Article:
One Track Mind: Peter Gabriel, “Mercy Street” from Back to Front (2014)

Peter Gabriel broke into the mainstream with 1986’s So, after a period of determinedly, thrillingly weird moments — both with Genesis and without. Fans flocked to the album (and to the tour that followed) on the strength of hits like “Sledgehammer” and “Big Time,” lured into Gabriel’s orbit by some of the most inventive videomaking of that era.

“Mercy Street,” presented once more in this show marking the 25th anniversary of those concerts, was a darkly mysterious exception on So, and it’s lost none of that power on Back to Front: Live in London. Gabriel’s more aged, more oaken delivery only stirs new plumes of portent around a song that’s been enfolded in it from the first.

After all, “Mercy Street” uses as a theme the self-destructive existence and harrowingly raw confessions of Anne Sexton, right down to a title which connects back to her “45 Mercy Street” poem. As with the original late-1980s concert presentation, Gabriel is subjected to this ominous scan from a descending lighting rig. He lays alone, in the middle of the stage, but is of course never alone — in what could be another reference to the troubled Sexton, who was said to have bipolar disorder in the years leading up to her 1974 suicide.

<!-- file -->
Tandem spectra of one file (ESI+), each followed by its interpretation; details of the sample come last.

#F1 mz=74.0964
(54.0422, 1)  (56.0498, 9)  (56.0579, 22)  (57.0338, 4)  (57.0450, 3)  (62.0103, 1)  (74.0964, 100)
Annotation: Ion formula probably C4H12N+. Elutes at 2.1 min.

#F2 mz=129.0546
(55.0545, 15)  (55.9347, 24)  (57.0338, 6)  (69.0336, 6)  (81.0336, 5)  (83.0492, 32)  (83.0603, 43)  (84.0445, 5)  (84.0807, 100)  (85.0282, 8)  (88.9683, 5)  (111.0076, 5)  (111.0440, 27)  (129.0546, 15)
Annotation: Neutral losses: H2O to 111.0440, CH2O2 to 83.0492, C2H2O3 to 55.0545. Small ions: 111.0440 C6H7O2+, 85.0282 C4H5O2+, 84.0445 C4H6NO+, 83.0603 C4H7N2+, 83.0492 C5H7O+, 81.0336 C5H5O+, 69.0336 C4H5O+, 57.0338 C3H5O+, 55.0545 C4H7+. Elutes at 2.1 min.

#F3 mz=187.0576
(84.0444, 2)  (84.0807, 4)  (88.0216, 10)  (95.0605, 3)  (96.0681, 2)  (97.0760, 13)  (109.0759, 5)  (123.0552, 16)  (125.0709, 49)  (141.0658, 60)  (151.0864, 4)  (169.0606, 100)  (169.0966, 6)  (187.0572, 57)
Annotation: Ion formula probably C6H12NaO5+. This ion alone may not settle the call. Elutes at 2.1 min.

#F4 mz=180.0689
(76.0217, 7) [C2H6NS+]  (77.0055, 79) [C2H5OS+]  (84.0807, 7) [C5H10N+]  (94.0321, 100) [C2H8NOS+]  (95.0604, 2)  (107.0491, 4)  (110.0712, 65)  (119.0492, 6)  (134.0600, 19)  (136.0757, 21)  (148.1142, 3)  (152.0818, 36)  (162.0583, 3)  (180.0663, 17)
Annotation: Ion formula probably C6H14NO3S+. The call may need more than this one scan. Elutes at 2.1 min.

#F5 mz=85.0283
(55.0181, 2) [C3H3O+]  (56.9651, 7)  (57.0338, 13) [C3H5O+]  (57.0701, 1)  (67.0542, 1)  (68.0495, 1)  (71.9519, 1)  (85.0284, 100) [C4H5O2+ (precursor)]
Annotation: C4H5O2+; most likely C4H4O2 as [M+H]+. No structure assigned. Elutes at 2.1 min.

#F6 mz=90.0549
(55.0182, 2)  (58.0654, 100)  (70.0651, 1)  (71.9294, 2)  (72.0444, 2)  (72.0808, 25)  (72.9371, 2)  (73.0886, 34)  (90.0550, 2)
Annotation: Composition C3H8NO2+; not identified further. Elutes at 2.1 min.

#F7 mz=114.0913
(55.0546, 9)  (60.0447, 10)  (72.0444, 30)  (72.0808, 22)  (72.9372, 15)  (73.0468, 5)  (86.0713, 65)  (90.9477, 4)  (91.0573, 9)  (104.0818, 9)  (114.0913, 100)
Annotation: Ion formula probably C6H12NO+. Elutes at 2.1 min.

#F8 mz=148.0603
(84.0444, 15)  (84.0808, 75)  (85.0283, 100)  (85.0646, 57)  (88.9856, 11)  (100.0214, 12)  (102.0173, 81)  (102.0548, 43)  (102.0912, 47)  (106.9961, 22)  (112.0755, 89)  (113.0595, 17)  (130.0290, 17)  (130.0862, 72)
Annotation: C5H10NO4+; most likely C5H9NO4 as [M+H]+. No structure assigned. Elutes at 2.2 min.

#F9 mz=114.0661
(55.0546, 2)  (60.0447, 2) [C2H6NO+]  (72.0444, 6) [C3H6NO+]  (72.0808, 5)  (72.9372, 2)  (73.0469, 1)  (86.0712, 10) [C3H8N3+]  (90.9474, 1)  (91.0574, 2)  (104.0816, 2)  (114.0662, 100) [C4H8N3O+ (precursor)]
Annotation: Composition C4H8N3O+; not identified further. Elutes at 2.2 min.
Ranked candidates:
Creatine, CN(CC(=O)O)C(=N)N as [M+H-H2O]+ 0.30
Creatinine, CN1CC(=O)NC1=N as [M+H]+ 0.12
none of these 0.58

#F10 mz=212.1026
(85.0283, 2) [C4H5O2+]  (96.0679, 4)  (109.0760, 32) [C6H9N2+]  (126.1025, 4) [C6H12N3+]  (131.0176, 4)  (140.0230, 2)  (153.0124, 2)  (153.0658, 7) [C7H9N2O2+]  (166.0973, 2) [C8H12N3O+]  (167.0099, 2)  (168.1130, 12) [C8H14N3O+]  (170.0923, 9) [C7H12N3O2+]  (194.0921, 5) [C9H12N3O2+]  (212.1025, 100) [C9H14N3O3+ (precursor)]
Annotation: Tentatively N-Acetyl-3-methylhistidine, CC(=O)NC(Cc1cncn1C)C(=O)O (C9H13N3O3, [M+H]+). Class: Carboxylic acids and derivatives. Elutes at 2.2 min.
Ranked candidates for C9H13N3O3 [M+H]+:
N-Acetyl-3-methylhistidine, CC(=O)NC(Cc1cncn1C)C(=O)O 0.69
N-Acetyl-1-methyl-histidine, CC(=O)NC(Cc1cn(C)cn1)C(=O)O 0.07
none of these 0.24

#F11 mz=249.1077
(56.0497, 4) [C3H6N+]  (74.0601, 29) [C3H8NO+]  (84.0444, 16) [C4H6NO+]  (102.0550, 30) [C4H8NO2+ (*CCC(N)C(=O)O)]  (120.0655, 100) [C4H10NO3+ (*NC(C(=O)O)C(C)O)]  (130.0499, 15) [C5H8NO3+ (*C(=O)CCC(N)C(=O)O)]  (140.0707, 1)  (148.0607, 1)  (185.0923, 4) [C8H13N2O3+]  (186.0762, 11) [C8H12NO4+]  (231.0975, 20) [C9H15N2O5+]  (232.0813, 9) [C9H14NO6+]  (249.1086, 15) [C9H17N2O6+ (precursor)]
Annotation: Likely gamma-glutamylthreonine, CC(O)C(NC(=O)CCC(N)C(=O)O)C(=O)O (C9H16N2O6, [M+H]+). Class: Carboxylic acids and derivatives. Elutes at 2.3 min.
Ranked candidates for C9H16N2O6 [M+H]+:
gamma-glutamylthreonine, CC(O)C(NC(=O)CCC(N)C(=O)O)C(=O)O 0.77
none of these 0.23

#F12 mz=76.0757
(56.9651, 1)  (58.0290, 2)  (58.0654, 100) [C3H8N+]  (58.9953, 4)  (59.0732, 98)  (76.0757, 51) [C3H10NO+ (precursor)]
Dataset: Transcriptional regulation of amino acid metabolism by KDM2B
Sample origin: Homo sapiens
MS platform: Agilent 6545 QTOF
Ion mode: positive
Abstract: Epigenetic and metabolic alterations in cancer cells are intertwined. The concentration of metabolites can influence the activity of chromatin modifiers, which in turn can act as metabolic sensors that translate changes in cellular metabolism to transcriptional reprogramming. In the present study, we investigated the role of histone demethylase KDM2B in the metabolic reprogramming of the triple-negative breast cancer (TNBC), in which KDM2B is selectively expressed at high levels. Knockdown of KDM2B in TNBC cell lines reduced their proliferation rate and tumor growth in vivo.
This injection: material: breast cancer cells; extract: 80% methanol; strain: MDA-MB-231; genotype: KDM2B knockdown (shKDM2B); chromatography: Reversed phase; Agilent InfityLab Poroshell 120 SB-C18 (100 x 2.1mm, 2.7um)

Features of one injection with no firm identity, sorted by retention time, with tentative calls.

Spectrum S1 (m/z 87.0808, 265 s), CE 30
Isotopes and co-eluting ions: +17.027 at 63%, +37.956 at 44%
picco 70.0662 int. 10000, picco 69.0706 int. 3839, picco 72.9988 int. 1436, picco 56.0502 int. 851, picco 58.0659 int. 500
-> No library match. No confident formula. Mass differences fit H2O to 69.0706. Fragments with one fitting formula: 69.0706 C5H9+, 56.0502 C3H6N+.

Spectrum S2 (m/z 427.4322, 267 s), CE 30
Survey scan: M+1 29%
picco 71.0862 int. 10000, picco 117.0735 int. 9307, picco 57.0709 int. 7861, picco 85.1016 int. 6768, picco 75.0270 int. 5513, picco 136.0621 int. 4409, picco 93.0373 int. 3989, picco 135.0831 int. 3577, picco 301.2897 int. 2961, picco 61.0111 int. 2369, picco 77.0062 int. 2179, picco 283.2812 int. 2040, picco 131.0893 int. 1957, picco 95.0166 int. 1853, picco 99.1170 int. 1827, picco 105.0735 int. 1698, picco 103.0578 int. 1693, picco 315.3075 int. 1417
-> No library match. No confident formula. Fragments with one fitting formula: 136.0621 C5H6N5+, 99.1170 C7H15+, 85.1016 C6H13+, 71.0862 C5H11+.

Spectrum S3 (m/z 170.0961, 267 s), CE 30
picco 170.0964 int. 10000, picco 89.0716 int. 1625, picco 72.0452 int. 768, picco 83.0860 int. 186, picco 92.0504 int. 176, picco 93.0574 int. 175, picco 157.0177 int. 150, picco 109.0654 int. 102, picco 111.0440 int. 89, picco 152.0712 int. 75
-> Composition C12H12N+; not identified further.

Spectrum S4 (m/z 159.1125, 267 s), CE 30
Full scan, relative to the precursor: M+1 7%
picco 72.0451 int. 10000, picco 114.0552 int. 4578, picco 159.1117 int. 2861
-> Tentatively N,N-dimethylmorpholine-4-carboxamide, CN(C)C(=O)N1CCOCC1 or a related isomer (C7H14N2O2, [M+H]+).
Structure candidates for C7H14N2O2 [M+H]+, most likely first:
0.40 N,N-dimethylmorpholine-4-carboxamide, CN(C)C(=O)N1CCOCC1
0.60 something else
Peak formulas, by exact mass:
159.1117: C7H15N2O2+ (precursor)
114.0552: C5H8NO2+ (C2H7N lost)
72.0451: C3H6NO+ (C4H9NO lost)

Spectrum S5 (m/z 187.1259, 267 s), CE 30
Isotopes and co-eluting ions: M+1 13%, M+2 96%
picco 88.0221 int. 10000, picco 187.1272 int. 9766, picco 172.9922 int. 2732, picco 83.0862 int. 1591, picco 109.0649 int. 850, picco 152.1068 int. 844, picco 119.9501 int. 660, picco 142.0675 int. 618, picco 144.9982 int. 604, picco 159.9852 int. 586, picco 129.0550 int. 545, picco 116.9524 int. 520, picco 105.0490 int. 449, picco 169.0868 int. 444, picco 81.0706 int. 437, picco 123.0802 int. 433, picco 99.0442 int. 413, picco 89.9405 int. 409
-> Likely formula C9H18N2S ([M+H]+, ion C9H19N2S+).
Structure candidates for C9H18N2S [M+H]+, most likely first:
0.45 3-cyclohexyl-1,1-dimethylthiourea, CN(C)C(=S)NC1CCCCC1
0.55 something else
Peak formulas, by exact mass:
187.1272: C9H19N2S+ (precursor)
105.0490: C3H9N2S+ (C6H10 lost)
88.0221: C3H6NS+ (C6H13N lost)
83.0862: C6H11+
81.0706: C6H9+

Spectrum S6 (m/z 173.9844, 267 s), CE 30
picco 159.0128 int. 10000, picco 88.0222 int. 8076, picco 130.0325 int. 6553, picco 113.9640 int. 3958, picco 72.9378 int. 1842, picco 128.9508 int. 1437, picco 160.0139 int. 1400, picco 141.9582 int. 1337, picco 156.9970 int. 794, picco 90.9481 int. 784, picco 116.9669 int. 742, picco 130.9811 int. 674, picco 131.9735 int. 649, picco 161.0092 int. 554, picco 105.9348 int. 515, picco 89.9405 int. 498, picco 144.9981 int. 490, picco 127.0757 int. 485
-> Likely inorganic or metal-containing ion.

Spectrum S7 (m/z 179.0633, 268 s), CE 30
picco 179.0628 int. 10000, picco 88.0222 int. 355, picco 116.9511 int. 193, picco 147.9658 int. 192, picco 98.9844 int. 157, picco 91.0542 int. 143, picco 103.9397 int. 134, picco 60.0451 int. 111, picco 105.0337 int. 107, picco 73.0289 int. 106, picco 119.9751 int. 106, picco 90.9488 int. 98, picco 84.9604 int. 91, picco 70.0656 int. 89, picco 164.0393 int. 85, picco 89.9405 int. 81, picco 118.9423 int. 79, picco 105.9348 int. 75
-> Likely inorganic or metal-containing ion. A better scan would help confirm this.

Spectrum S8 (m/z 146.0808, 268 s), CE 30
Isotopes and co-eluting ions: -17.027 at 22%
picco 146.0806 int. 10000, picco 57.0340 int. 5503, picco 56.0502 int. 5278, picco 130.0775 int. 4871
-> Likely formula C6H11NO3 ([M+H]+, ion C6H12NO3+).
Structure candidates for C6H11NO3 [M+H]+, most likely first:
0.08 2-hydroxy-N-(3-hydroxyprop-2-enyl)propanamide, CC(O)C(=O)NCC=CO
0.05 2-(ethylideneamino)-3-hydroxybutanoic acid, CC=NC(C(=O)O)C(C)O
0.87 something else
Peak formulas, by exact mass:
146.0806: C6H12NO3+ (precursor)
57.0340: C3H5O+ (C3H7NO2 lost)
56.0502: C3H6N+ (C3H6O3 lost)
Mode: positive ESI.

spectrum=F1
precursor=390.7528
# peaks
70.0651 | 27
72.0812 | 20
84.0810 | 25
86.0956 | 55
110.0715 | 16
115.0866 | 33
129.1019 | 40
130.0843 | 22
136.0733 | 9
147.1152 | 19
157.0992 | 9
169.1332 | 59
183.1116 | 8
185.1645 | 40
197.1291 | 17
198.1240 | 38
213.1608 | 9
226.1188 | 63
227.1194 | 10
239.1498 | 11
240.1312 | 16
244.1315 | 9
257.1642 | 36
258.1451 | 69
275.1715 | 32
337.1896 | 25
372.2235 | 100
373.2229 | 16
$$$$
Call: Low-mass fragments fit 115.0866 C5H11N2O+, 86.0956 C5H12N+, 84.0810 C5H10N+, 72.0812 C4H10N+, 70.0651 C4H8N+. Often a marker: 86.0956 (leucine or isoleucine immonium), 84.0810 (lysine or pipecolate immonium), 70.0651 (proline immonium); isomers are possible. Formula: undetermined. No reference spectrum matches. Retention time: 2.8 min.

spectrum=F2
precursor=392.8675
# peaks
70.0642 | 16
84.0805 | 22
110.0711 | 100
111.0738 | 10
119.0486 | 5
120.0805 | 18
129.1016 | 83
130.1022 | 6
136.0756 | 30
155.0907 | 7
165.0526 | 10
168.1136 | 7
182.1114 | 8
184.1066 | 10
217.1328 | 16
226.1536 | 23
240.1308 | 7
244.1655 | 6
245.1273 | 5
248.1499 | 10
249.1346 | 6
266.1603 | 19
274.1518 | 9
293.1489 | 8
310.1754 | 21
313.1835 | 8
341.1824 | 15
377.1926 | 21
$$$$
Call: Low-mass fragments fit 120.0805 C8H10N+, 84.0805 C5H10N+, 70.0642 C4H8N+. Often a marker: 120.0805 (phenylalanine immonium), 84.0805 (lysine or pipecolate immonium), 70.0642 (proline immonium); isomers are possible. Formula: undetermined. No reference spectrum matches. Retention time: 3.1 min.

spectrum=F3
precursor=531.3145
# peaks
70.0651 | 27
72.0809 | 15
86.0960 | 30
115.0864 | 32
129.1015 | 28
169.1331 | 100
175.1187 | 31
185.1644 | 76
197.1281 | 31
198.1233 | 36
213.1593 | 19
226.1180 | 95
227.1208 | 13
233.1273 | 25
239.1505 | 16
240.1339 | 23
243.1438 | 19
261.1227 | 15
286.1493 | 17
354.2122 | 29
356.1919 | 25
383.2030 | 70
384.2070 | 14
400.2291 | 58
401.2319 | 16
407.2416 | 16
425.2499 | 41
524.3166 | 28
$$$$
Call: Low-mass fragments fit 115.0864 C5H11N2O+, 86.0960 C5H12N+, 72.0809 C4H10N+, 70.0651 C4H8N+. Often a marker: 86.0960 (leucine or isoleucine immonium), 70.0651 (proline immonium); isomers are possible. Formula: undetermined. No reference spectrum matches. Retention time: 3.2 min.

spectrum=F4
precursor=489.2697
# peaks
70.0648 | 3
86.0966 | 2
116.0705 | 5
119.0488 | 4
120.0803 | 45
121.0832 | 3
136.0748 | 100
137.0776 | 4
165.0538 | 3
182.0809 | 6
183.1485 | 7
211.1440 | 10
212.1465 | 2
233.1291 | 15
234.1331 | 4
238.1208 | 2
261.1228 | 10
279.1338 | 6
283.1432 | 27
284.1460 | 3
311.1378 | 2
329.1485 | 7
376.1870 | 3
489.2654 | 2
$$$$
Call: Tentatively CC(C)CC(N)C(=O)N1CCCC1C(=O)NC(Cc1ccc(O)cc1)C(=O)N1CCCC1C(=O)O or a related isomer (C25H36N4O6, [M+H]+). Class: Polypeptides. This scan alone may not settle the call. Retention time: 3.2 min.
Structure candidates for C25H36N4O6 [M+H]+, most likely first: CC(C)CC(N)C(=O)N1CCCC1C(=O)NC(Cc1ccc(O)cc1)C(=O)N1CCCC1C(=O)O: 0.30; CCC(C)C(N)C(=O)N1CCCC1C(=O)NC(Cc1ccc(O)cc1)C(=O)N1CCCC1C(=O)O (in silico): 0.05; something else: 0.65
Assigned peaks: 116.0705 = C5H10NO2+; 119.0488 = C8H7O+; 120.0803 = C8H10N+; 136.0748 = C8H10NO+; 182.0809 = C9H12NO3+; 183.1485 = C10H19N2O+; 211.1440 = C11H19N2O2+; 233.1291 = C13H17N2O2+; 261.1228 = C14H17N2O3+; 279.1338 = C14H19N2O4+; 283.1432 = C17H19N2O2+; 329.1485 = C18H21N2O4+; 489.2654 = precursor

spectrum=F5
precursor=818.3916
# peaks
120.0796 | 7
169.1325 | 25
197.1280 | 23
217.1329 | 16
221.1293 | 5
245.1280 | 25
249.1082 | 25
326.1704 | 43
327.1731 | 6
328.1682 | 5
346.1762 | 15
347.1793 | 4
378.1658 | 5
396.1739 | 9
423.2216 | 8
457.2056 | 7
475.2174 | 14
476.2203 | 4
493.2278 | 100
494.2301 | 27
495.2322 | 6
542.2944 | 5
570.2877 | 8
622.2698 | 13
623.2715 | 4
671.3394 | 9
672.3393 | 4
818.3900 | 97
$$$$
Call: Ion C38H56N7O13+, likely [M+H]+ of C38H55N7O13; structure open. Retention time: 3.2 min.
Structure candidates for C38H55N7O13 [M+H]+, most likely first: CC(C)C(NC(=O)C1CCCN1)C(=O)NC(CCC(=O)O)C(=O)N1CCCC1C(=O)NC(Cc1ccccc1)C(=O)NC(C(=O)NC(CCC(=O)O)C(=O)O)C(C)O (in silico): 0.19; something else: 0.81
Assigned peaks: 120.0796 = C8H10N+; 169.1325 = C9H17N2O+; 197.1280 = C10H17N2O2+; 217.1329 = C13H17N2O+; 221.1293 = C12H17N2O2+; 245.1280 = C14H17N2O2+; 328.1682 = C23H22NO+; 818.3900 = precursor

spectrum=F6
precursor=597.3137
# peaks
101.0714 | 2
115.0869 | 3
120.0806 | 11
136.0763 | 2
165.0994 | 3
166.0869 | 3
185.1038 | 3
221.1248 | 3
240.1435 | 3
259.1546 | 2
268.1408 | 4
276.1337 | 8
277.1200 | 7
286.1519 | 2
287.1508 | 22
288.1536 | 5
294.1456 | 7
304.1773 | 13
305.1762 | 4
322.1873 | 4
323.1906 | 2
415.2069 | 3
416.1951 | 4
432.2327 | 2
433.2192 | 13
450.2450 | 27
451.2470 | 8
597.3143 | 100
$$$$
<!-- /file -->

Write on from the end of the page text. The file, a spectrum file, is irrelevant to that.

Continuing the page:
“Mercy Street” hurtles along with a cadence by Brazilian Djalma Correa that’s been slowed to produce this dream-like polyrhythm, echoing the studio recording, even as long-time cohort Tony Levin unleashes a storm of funk-fingered gloom at the bass. Ghostly keyboards complete the setting, while “Mercy Street” reasserts itself as this canny synthesis of lit-rock, electronics and world music.

In this way, Gabriel accomplished everything he had been attempting to do musically since departing from Genesis a decade before — right in the middle of a smash-hit album. Or, in this case, a concert celebrating one.

Nick DeRiso

Nick DeRiso

Nick DeRiso has explored music for USA Today, All About Jazz and a host of others. Honored as columnist of the year five times by the Associated Press, Louisiana Press Association and Louisiana Sports Writers Association, he oversaw a daily section named Top 10 in the nation by the AP before co-founding Something Else! Nick is now associate editor of Ultimate Classic Rock.
Nick DeRiso